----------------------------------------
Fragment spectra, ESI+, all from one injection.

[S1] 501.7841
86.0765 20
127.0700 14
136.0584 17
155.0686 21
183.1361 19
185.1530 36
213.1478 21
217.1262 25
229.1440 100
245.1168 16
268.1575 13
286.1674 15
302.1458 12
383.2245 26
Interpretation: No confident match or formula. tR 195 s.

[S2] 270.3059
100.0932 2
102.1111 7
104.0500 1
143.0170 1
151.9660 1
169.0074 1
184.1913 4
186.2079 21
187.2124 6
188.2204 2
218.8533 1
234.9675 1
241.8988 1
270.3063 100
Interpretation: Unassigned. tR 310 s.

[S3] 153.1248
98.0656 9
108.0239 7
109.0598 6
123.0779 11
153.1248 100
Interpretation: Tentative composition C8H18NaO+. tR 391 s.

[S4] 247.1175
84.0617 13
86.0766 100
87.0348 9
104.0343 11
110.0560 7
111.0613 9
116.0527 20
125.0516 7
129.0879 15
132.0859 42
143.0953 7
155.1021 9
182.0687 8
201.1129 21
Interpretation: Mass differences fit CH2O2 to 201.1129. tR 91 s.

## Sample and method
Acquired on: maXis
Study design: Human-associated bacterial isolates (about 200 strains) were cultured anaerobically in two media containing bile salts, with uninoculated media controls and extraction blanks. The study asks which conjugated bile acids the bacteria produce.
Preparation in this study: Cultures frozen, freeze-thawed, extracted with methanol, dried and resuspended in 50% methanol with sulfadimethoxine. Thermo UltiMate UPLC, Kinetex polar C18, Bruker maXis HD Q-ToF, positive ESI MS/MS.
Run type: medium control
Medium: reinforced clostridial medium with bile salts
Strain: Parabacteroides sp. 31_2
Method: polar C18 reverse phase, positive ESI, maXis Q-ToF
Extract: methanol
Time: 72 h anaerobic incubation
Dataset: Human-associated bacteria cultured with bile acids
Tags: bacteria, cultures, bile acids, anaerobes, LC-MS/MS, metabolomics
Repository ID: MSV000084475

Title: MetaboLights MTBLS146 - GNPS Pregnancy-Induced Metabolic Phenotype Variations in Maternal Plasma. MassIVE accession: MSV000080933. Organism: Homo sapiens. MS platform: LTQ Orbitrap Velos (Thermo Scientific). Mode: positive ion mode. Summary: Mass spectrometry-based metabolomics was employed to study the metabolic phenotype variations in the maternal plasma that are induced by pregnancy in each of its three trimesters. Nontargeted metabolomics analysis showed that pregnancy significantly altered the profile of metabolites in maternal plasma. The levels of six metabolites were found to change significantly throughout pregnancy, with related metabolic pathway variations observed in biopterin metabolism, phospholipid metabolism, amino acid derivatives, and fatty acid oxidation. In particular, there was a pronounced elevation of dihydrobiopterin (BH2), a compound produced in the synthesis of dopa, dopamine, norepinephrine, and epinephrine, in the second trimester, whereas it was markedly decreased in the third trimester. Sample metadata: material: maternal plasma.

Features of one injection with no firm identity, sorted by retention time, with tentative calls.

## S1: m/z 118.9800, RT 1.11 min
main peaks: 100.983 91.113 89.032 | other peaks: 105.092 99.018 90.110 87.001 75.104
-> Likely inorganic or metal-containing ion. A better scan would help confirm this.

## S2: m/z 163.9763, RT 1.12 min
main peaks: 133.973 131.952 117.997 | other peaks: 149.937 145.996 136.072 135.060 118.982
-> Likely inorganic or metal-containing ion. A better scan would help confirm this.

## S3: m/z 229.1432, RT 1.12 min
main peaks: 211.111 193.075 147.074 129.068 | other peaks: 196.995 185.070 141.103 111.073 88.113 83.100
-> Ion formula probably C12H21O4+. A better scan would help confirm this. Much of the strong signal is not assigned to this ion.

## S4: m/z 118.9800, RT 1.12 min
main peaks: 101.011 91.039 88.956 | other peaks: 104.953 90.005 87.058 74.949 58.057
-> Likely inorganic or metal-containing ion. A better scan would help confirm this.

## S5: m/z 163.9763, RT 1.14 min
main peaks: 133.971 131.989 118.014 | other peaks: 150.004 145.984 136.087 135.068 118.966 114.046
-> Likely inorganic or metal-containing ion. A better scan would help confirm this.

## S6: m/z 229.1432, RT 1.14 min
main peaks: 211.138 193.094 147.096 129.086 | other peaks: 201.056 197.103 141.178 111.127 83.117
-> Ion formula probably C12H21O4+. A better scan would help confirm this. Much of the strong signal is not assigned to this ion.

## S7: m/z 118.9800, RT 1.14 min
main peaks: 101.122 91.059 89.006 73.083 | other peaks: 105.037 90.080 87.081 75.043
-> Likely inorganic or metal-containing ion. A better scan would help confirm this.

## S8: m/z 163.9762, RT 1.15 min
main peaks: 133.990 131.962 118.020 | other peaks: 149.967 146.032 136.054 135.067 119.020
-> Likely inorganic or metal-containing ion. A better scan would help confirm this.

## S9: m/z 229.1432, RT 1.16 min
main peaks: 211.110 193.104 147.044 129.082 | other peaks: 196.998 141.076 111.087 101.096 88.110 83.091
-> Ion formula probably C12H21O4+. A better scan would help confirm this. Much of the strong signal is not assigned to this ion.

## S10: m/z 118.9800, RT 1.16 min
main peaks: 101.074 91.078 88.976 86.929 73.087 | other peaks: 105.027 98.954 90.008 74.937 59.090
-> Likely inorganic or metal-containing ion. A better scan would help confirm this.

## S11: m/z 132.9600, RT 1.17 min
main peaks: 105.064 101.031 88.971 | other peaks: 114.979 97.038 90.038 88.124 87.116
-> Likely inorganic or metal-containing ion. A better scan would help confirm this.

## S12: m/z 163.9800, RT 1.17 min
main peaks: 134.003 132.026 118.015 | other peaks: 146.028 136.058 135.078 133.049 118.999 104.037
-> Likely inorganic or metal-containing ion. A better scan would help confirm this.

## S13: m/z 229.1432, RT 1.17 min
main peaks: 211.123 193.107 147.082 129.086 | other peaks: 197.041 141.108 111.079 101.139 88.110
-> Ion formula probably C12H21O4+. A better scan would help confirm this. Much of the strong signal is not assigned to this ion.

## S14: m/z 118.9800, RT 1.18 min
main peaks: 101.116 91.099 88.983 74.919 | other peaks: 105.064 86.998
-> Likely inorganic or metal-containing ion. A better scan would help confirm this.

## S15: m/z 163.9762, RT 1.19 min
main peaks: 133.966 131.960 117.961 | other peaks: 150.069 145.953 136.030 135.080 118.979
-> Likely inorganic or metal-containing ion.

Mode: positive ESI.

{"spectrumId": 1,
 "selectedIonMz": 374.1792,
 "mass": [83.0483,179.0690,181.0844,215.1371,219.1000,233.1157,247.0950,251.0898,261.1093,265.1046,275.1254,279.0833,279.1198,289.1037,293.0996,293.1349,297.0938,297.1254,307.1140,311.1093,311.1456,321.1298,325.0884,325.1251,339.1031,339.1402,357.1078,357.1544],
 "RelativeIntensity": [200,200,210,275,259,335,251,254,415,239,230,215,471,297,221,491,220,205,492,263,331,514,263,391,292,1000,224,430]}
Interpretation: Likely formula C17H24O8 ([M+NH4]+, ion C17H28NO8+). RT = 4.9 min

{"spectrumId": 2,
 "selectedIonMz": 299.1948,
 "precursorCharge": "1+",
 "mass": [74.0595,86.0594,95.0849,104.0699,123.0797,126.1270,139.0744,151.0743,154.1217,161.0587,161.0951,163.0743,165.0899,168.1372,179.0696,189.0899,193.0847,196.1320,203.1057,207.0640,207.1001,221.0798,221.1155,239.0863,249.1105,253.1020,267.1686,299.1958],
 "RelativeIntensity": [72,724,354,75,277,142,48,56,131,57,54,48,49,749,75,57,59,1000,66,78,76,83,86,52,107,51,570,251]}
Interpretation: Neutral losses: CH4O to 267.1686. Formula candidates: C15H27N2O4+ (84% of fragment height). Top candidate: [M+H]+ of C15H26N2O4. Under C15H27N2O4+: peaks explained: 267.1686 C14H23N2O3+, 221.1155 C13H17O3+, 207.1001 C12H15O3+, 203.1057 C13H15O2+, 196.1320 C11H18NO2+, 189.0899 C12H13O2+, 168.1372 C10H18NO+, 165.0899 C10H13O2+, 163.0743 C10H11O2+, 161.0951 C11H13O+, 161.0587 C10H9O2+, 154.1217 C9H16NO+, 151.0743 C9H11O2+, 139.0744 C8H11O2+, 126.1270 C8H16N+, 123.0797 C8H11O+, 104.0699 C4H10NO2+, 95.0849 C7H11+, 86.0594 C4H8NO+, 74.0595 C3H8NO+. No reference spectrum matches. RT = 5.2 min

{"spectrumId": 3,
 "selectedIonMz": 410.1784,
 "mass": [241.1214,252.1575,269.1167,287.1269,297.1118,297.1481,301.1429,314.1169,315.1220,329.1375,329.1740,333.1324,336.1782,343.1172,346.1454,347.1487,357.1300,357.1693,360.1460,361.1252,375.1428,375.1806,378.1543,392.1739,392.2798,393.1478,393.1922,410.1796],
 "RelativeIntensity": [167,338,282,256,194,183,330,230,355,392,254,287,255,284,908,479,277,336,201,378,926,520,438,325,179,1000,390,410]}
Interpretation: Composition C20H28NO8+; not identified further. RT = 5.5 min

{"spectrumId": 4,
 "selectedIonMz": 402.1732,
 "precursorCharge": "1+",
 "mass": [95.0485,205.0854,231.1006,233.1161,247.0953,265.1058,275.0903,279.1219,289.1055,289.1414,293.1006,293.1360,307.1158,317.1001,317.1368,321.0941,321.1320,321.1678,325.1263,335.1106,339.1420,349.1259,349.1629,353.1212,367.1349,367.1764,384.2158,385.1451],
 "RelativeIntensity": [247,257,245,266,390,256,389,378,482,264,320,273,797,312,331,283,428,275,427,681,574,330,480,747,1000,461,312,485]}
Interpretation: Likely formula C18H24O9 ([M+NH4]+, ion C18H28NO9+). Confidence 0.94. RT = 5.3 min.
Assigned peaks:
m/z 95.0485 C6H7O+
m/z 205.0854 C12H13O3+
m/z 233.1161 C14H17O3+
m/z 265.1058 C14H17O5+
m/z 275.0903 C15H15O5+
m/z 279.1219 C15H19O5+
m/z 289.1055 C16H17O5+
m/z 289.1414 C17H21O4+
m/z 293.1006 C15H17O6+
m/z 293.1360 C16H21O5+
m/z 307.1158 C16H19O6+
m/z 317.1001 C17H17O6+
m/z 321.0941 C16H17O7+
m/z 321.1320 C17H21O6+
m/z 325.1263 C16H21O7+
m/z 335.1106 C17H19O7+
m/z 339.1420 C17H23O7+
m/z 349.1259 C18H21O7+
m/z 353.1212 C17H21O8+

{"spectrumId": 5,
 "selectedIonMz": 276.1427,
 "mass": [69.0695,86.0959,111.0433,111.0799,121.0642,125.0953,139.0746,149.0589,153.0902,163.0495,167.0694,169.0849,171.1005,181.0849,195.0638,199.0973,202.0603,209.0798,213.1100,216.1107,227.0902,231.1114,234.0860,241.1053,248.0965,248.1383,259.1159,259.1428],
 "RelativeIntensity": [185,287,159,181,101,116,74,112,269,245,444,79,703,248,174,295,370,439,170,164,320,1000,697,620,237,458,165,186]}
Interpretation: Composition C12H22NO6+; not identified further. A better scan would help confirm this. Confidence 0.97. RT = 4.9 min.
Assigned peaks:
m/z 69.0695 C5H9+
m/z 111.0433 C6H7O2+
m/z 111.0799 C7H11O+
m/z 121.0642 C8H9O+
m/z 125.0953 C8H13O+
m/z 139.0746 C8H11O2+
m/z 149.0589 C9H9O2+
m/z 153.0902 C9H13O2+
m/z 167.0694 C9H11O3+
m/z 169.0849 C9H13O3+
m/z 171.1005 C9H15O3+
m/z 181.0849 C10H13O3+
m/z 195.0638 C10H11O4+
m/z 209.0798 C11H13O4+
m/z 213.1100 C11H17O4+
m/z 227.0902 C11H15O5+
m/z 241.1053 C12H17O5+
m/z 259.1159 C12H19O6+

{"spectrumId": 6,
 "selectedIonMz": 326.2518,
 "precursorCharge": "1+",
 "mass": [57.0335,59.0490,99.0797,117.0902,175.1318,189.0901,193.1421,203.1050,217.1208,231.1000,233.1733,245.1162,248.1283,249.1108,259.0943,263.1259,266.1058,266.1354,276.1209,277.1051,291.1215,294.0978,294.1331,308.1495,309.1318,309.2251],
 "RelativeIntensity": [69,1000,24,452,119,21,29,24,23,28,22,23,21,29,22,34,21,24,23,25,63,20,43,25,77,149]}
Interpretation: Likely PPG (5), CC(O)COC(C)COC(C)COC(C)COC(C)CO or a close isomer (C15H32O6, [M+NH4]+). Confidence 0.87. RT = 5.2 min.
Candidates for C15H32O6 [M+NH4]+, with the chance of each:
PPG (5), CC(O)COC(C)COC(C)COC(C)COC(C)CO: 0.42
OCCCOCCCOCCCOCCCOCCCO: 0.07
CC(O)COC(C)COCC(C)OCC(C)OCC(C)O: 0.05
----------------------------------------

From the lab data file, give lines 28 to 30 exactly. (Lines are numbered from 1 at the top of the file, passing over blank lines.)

188.2204 2
218.8533 1
234.9675 1